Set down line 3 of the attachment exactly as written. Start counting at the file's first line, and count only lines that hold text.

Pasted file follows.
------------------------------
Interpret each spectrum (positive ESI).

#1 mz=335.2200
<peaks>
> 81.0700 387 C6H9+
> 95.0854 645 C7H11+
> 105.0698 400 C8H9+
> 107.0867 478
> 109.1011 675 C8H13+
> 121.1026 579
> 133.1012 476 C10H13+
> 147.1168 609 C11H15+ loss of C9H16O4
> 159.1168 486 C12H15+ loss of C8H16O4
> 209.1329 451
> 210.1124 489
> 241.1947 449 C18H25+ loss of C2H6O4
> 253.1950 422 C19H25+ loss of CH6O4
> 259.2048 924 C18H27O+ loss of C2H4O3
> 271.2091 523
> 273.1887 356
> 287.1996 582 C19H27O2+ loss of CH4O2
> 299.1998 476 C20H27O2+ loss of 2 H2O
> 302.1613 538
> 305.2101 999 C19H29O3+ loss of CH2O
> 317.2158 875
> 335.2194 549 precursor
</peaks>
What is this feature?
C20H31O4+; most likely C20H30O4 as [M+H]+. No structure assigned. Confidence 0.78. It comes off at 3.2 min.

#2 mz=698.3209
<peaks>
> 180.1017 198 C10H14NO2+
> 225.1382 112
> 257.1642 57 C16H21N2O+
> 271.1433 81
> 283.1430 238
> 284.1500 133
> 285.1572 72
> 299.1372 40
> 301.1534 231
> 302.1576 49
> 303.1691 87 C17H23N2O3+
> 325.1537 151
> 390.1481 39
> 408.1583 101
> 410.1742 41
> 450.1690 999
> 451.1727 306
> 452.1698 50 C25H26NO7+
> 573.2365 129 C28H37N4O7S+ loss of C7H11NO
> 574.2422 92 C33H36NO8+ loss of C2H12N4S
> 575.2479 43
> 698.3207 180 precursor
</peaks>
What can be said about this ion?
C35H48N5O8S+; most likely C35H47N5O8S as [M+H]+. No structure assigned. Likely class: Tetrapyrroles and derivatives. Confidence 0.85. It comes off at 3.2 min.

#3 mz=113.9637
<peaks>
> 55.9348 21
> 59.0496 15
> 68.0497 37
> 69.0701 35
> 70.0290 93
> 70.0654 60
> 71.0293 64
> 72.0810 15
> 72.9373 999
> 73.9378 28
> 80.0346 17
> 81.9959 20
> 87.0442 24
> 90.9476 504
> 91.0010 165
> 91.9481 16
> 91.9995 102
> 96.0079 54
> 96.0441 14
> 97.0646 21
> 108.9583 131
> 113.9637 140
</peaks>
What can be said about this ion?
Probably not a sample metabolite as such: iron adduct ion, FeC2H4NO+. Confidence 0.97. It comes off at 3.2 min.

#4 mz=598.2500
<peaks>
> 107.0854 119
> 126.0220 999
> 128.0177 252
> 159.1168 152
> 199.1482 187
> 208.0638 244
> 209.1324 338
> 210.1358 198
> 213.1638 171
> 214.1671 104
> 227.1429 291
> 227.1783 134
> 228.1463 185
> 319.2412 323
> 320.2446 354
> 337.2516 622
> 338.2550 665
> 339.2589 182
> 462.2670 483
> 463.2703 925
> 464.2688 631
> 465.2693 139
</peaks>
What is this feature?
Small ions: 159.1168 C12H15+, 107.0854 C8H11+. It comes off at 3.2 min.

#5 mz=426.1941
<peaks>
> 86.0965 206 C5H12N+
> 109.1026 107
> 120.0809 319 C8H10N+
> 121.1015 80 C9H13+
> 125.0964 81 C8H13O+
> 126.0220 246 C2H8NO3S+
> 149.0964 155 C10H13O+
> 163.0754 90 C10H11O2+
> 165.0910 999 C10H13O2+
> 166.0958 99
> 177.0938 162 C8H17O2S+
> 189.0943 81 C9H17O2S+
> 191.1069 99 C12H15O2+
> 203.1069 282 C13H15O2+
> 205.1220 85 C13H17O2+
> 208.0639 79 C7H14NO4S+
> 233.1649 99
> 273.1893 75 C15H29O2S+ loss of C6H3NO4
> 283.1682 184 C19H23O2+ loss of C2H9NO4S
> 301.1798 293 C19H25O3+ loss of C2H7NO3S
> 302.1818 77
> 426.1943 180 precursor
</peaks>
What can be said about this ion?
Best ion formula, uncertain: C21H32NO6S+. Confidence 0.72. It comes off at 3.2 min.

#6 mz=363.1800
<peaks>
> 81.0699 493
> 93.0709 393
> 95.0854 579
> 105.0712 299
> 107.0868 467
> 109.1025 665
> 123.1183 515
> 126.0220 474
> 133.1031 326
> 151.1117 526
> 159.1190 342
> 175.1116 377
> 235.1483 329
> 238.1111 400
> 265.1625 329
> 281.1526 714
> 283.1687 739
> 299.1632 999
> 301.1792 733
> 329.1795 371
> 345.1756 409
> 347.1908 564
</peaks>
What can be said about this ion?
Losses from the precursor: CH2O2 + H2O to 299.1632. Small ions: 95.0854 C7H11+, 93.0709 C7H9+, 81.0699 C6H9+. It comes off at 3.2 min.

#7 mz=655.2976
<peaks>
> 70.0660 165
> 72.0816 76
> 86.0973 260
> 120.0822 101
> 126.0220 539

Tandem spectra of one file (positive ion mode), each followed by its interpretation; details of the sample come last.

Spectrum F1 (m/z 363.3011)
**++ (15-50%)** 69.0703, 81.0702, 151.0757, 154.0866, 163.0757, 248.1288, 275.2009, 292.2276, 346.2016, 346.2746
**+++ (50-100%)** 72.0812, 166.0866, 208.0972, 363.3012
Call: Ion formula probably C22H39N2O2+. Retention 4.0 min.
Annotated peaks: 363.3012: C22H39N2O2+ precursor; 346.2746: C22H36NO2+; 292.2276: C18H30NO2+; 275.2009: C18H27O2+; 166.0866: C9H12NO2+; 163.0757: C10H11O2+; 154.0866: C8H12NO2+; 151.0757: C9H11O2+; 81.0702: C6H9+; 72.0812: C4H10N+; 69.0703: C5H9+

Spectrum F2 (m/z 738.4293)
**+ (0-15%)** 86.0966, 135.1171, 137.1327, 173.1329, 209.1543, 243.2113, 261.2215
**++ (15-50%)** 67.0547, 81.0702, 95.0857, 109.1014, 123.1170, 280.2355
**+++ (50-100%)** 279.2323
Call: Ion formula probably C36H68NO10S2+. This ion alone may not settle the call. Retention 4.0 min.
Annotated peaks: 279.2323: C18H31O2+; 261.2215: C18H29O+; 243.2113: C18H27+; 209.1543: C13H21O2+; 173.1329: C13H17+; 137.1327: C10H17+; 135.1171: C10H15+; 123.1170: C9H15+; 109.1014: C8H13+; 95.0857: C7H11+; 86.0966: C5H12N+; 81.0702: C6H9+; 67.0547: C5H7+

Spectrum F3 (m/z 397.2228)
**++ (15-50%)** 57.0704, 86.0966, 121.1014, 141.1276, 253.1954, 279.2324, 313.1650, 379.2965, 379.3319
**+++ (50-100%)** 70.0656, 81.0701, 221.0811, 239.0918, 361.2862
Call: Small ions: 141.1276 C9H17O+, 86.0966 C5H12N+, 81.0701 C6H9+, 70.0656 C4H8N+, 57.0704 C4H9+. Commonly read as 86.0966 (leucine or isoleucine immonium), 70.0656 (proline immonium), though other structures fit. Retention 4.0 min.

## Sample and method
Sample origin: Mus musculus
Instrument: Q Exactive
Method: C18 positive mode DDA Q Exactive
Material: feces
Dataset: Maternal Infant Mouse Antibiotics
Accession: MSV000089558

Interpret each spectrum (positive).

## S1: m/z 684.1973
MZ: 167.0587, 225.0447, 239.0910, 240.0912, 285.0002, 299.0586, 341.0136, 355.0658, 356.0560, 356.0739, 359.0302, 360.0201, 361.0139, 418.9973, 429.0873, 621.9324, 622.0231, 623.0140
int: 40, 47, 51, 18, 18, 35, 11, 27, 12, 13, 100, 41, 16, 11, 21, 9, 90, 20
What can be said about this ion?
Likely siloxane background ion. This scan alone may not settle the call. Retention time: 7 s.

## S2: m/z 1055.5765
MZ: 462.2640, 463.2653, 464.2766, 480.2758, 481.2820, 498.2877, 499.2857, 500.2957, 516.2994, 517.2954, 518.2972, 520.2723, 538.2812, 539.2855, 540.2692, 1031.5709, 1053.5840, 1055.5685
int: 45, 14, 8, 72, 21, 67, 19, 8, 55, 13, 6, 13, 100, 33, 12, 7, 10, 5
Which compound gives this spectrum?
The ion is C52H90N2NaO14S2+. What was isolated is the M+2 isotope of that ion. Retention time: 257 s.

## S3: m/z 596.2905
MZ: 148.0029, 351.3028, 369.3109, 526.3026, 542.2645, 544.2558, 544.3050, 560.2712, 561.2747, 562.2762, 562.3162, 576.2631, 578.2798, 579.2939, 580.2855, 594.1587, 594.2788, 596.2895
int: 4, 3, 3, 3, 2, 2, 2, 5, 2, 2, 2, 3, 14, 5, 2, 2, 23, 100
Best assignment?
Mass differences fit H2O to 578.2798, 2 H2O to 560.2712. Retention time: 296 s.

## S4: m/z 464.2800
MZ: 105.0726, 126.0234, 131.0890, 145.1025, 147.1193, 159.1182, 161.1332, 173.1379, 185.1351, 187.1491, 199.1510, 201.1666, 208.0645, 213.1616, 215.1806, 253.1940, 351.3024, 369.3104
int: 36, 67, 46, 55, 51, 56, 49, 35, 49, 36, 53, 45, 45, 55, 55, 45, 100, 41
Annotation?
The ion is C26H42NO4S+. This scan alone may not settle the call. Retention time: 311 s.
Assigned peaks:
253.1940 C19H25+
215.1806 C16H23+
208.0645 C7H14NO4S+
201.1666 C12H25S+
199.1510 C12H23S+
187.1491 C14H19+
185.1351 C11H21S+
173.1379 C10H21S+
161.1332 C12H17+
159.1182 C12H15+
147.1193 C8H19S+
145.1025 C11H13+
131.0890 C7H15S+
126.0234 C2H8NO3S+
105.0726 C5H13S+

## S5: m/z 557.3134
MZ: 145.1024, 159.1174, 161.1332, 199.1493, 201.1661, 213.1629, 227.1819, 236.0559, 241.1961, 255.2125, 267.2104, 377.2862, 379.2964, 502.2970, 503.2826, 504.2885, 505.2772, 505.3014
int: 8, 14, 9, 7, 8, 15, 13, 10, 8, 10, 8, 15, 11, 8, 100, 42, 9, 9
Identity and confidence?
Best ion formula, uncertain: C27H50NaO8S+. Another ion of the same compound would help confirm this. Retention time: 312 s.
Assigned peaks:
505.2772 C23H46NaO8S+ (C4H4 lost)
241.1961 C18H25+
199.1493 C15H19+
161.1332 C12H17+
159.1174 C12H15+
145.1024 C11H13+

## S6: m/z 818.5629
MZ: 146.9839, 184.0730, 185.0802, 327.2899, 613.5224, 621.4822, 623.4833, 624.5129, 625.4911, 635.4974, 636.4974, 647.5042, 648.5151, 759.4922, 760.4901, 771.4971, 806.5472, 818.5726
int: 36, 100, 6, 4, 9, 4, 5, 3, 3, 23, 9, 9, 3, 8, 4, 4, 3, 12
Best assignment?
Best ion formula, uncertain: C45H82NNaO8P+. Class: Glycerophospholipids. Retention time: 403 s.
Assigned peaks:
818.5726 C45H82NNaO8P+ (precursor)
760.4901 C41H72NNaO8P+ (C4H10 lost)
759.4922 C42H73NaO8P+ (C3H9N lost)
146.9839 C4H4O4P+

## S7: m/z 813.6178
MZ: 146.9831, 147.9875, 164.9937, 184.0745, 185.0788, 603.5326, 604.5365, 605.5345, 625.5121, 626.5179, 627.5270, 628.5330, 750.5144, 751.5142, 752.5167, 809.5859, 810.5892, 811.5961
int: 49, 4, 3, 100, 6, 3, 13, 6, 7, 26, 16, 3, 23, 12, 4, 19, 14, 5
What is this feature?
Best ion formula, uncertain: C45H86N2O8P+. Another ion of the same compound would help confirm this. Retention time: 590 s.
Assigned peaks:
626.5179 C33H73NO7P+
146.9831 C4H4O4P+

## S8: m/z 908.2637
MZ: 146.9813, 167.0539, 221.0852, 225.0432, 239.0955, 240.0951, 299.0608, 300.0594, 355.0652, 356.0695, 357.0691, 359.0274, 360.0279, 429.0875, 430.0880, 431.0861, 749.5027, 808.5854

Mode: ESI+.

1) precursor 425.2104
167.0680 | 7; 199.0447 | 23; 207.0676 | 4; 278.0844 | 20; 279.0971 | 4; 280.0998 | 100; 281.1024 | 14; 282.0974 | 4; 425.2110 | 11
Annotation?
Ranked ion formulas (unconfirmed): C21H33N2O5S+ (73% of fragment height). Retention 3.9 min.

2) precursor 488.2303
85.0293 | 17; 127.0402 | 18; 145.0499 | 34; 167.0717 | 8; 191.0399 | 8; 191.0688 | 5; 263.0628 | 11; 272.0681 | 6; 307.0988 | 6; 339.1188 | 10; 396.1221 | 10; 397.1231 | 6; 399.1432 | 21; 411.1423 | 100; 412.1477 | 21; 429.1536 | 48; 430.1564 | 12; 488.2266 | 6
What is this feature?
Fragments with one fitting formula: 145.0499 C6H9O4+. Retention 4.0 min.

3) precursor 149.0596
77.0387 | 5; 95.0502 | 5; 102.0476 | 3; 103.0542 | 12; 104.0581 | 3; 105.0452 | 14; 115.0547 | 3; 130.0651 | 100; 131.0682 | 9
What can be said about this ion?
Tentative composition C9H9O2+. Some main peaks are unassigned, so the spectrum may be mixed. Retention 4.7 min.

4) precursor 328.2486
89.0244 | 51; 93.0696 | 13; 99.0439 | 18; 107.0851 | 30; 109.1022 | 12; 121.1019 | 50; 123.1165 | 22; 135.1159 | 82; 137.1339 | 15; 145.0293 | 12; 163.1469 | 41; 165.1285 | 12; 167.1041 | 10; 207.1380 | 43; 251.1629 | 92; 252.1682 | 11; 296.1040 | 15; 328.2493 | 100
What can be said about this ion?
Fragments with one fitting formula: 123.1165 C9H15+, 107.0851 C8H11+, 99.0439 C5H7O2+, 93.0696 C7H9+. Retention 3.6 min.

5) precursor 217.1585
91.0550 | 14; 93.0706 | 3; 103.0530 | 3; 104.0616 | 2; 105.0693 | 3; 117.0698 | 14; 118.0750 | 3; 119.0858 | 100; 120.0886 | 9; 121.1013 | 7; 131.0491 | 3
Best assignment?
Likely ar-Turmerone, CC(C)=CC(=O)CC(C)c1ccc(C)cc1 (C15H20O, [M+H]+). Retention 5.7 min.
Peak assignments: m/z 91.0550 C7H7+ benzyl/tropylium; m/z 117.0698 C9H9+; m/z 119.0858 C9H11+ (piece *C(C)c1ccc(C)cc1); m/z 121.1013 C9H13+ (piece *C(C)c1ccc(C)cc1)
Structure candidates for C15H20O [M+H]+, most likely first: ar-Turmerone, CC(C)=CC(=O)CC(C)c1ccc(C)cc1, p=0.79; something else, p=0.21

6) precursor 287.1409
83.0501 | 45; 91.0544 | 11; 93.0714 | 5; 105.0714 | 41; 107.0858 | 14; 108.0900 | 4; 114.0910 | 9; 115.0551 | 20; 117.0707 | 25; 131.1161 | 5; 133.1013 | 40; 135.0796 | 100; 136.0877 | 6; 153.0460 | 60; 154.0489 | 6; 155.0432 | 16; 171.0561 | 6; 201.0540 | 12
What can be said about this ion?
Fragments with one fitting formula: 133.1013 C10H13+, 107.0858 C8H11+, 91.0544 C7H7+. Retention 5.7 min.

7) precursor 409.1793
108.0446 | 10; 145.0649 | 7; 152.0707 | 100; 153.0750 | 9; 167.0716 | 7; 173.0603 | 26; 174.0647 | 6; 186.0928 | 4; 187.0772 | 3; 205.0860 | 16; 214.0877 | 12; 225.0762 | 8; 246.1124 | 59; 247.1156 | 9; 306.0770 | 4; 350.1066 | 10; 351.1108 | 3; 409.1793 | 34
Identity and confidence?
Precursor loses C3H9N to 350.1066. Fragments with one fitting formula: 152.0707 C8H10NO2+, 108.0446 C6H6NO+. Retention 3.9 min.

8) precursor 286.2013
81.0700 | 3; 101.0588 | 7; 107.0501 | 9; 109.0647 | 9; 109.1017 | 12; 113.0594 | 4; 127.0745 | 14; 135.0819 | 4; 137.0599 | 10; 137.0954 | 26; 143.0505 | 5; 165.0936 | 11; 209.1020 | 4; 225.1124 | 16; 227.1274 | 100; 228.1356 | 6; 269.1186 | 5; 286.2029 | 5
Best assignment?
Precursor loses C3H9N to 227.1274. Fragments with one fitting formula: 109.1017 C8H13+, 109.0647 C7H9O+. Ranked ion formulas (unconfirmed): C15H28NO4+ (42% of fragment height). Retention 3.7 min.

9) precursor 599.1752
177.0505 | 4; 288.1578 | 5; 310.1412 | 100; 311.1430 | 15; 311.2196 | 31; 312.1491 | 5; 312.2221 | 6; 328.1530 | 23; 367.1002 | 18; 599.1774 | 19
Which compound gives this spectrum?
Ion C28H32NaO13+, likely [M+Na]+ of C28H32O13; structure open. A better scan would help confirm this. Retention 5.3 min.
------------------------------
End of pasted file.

<peaks>